Hockey, Sports

In conversation with Mike Babcock

When Mike Babcock arrived at McGill in 1983, academics were not high on his list of priorities. Though choosing to study physical education, he attributes his decision to attend the school entirely to athletics, with his eyes set on hockey. As time passed, however, he grew to appreciate the opportunities for development that the McGill environment offered him.

“By the time I put a year in here, I knew I had to buy in and keep up,” Babcock said. “I became pretty interested in [academics], and it opened up a lot of doors for me in my life.”

Babcock describes his time as a defender on the Redmen hockey team as the most important thing in his life at the time, but since moving on to an illustrious career coaching at the highest level, his perspective has changed.

“I was a good college player,” Babcock said. “I was a puck-moving D-man. I had a lot of fun and enjoyed the process here. [But] when you coach in the National Hockey League, unless you’ve played in the National Hockey League, you didn’t play hockey. I don’t spend a whole lot of time talking about my hockey career. It’s more about my coaching career.”

Babcock, who currently sits at the helm of a young, energetic Toronto Maple Leafs squad, quickly learned that he’d have to work harder than others to earn respect in the league after entering without ever playing in the NHL. Between a World Cup victory, an Olympic gold medal, and a Stanley Cup championship, he’s certainly accomplished that task.

Despite jumping from job to job in hockey for the 30 years since his time at McGill, it’s clear that the school has left a lasting impression on him. Though the memories of his on-ice ‘capades have faded, the formative interactions he had with one specific role model remain fresh in his mind.

“My favourite thing [at McGill] was […] Professor [John] Chomay,” Babcock said. “I didn’t know what I wanted to do, and he was a champion of a man, and spent time with me. He made me important.”

(Selwynne Hawkins / The McGill Tribune)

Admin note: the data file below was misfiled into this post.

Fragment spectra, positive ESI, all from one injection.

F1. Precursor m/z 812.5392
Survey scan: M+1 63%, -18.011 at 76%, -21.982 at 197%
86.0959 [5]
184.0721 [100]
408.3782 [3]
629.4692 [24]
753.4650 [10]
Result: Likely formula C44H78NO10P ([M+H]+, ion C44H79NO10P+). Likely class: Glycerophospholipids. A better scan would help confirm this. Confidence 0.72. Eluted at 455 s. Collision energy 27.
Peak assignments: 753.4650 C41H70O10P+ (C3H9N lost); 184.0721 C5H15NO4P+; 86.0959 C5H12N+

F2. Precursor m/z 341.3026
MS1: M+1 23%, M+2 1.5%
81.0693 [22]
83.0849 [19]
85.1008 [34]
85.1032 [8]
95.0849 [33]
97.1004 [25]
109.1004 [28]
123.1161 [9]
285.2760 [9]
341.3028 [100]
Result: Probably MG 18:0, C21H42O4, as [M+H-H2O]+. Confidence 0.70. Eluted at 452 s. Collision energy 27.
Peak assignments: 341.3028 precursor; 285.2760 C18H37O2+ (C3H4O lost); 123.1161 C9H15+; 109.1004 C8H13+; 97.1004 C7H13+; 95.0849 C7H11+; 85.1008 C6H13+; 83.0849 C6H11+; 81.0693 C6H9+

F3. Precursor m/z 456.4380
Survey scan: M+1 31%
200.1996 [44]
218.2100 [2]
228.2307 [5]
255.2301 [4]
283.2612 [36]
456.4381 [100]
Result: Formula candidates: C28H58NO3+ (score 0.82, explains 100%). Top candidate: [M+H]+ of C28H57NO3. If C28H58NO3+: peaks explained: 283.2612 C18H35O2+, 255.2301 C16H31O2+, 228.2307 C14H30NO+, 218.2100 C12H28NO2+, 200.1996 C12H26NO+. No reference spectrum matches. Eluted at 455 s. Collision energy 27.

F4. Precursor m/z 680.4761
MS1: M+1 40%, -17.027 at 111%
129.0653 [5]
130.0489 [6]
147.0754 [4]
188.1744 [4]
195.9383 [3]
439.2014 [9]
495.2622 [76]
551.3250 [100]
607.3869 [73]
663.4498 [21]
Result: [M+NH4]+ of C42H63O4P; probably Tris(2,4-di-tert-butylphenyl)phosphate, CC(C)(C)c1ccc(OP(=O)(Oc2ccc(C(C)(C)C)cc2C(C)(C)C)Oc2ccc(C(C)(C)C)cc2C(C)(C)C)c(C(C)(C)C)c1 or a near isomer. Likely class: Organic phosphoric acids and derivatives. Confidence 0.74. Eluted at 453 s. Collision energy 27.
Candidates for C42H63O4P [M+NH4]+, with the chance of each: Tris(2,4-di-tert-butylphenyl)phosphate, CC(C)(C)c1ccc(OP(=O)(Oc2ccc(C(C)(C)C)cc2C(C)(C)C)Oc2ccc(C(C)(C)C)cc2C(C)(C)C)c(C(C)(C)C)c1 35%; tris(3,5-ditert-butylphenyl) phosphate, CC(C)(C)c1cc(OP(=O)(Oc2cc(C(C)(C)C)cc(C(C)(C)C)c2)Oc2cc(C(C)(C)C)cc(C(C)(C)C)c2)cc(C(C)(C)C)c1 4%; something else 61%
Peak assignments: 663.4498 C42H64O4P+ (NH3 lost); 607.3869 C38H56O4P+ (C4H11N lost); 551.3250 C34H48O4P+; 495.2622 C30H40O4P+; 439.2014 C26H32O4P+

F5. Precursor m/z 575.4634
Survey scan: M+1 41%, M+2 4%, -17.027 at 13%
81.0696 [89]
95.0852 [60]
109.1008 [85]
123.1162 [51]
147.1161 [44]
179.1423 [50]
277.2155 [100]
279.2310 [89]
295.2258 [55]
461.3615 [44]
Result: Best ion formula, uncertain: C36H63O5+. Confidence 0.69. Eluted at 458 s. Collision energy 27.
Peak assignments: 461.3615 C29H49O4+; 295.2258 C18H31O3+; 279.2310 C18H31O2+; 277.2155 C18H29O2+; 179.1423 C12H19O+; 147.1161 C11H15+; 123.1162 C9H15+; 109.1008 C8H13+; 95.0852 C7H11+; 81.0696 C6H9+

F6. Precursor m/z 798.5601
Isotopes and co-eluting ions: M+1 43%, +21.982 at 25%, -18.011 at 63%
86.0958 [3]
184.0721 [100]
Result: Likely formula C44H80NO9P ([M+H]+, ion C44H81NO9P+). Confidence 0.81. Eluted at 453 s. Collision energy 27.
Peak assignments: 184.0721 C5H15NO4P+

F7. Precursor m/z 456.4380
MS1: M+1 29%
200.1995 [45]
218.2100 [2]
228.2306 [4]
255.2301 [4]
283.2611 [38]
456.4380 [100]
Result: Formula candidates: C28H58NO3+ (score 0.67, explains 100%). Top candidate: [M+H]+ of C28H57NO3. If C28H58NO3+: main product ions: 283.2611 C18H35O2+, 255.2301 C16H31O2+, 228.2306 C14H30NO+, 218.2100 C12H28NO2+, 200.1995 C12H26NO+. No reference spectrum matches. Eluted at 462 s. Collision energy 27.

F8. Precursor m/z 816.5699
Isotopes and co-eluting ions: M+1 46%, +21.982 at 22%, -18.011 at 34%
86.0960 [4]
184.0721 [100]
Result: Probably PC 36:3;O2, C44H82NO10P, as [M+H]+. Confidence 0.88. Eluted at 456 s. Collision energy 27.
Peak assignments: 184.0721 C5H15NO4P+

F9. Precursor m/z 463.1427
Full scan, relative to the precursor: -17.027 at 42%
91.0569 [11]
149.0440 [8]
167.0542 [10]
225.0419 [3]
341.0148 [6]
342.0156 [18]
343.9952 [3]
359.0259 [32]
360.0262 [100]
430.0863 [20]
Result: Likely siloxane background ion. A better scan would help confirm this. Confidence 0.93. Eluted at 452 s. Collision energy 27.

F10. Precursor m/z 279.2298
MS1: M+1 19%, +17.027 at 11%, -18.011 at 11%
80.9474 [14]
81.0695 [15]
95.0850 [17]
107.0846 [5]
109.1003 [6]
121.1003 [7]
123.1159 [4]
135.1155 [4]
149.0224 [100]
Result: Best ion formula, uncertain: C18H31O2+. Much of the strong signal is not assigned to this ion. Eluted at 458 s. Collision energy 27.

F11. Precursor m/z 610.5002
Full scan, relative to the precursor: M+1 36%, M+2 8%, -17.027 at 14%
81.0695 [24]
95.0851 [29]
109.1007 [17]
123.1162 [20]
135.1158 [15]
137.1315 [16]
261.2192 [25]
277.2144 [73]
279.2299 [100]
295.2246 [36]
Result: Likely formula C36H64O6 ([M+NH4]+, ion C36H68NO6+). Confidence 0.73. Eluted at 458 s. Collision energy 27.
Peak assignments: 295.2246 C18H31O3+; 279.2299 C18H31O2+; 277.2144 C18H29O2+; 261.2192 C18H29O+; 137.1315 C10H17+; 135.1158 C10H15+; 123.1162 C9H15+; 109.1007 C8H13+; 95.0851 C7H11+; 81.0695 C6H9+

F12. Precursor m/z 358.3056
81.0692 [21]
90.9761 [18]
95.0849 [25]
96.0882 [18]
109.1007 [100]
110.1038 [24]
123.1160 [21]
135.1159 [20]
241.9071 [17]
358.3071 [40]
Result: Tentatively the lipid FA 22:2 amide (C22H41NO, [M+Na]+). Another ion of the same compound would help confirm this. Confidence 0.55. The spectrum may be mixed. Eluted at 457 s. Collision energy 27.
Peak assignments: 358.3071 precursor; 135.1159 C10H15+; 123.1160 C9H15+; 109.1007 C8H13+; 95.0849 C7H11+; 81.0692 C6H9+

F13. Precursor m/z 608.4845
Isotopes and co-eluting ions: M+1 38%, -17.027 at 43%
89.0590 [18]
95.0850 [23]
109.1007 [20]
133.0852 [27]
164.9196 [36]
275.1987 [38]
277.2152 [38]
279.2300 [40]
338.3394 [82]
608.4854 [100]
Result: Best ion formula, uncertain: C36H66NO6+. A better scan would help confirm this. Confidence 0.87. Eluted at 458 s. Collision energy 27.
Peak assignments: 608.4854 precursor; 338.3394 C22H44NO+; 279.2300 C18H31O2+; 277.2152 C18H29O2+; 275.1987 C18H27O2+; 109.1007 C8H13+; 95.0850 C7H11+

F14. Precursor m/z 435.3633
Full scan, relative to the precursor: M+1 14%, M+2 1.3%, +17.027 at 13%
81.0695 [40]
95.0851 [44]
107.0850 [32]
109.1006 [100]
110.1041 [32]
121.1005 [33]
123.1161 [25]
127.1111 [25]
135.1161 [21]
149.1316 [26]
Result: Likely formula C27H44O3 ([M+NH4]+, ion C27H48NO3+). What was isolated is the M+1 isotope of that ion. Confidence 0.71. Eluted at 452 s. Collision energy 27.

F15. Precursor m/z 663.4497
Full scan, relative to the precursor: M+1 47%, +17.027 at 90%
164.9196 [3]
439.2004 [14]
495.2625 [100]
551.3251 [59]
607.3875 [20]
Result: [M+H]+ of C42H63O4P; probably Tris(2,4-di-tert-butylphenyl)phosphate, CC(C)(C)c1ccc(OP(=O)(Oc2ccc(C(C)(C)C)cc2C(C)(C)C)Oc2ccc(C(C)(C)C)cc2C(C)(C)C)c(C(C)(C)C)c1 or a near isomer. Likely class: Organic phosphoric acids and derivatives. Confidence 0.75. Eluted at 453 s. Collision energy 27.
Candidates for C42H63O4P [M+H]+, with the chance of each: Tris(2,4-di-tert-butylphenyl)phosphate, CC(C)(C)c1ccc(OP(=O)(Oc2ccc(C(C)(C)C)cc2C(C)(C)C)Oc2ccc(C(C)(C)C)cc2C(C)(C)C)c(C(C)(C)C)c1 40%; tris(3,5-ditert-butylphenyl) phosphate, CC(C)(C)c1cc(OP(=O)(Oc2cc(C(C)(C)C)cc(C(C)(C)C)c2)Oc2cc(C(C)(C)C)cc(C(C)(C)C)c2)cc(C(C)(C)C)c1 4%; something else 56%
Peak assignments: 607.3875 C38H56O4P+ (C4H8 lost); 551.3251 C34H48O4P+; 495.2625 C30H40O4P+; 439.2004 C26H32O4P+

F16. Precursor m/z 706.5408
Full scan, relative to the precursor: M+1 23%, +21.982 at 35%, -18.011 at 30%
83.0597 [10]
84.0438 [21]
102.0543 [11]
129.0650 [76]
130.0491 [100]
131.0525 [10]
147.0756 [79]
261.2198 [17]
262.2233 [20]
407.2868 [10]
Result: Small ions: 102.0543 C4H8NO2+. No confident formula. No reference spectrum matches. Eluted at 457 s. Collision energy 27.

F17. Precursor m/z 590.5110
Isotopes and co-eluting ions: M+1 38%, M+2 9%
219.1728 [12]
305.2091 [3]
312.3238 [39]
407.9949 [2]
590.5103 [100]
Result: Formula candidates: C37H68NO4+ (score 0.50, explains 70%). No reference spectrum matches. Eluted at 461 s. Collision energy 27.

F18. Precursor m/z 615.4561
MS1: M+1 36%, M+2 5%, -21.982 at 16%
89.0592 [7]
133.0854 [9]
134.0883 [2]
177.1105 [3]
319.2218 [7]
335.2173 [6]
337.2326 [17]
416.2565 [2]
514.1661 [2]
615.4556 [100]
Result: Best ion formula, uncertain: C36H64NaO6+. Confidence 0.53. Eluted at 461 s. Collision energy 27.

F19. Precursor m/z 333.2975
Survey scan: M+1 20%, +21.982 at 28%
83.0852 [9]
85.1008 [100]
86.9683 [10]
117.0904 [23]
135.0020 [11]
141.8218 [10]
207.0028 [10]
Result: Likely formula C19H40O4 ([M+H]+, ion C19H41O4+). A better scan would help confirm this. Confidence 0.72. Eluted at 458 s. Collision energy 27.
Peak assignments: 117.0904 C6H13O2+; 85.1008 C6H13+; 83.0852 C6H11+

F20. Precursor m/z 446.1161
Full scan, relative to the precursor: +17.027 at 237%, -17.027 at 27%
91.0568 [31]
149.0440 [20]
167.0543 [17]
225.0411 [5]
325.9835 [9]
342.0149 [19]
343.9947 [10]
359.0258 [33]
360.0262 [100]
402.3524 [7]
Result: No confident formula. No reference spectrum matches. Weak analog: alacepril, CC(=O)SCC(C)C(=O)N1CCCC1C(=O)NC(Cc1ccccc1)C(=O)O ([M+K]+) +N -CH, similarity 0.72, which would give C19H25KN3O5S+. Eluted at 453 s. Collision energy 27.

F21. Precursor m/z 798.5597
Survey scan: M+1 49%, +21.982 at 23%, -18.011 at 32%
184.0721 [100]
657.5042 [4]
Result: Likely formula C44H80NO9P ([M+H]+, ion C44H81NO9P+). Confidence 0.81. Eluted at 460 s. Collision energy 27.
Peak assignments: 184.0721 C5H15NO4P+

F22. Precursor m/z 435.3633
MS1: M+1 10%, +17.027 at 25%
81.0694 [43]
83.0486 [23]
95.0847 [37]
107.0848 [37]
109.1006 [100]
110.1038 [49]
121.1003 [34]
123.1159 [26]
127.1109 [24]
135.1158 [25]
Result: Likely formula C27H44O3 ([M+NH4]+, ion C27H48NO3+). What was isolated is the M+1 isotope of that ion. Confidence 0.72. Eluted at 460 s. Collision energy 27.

In addition to the standout individuals he met along the way, Babcock stresses McGill’s role in instilling confidence—a key tenet of his mantra for success—within students.

“You have to earn confidence,” Babcock explained. “McGill is a platform to build confidence in yourself, so you feel good about yourself, academically, physically, emotionally, relationship-wise. And so to me, that’s the platform that sends you out into the world knowing that you can conquer whatever you put your mind to. To me, that’s what McGill is all about.”

Beyond the classroom, the personal connections Babcock made in Montreal are invaluable to him. When asked about his time at McGill, he constantly returns conversation to a friend group that he has maintained through nearly 30 years of high intensity and demand in hockey coaching.

With a fortunately-timed road game against the Montreal Canadiens scheduled for the day after, Babcock was able to attend the Oct. 13 homecoming hockey game, in which the McGill Redmen were defeated 3-2 by the Concordia Stingers. Though he never tires of hockey, he explained before the game that instead of closely spectating the game, he’d spend the majority of his time in conversation with old faces and in appreciation of his university days.

“I’m going to socialize more with the alumni guys that are here,” Babcock said. “I won’t be watching the game intently. I mean, I’m going to know who wins at the end, but I’m here because I went here. I’m here to support the program the best I possibly can and enjoy the time I’m here.”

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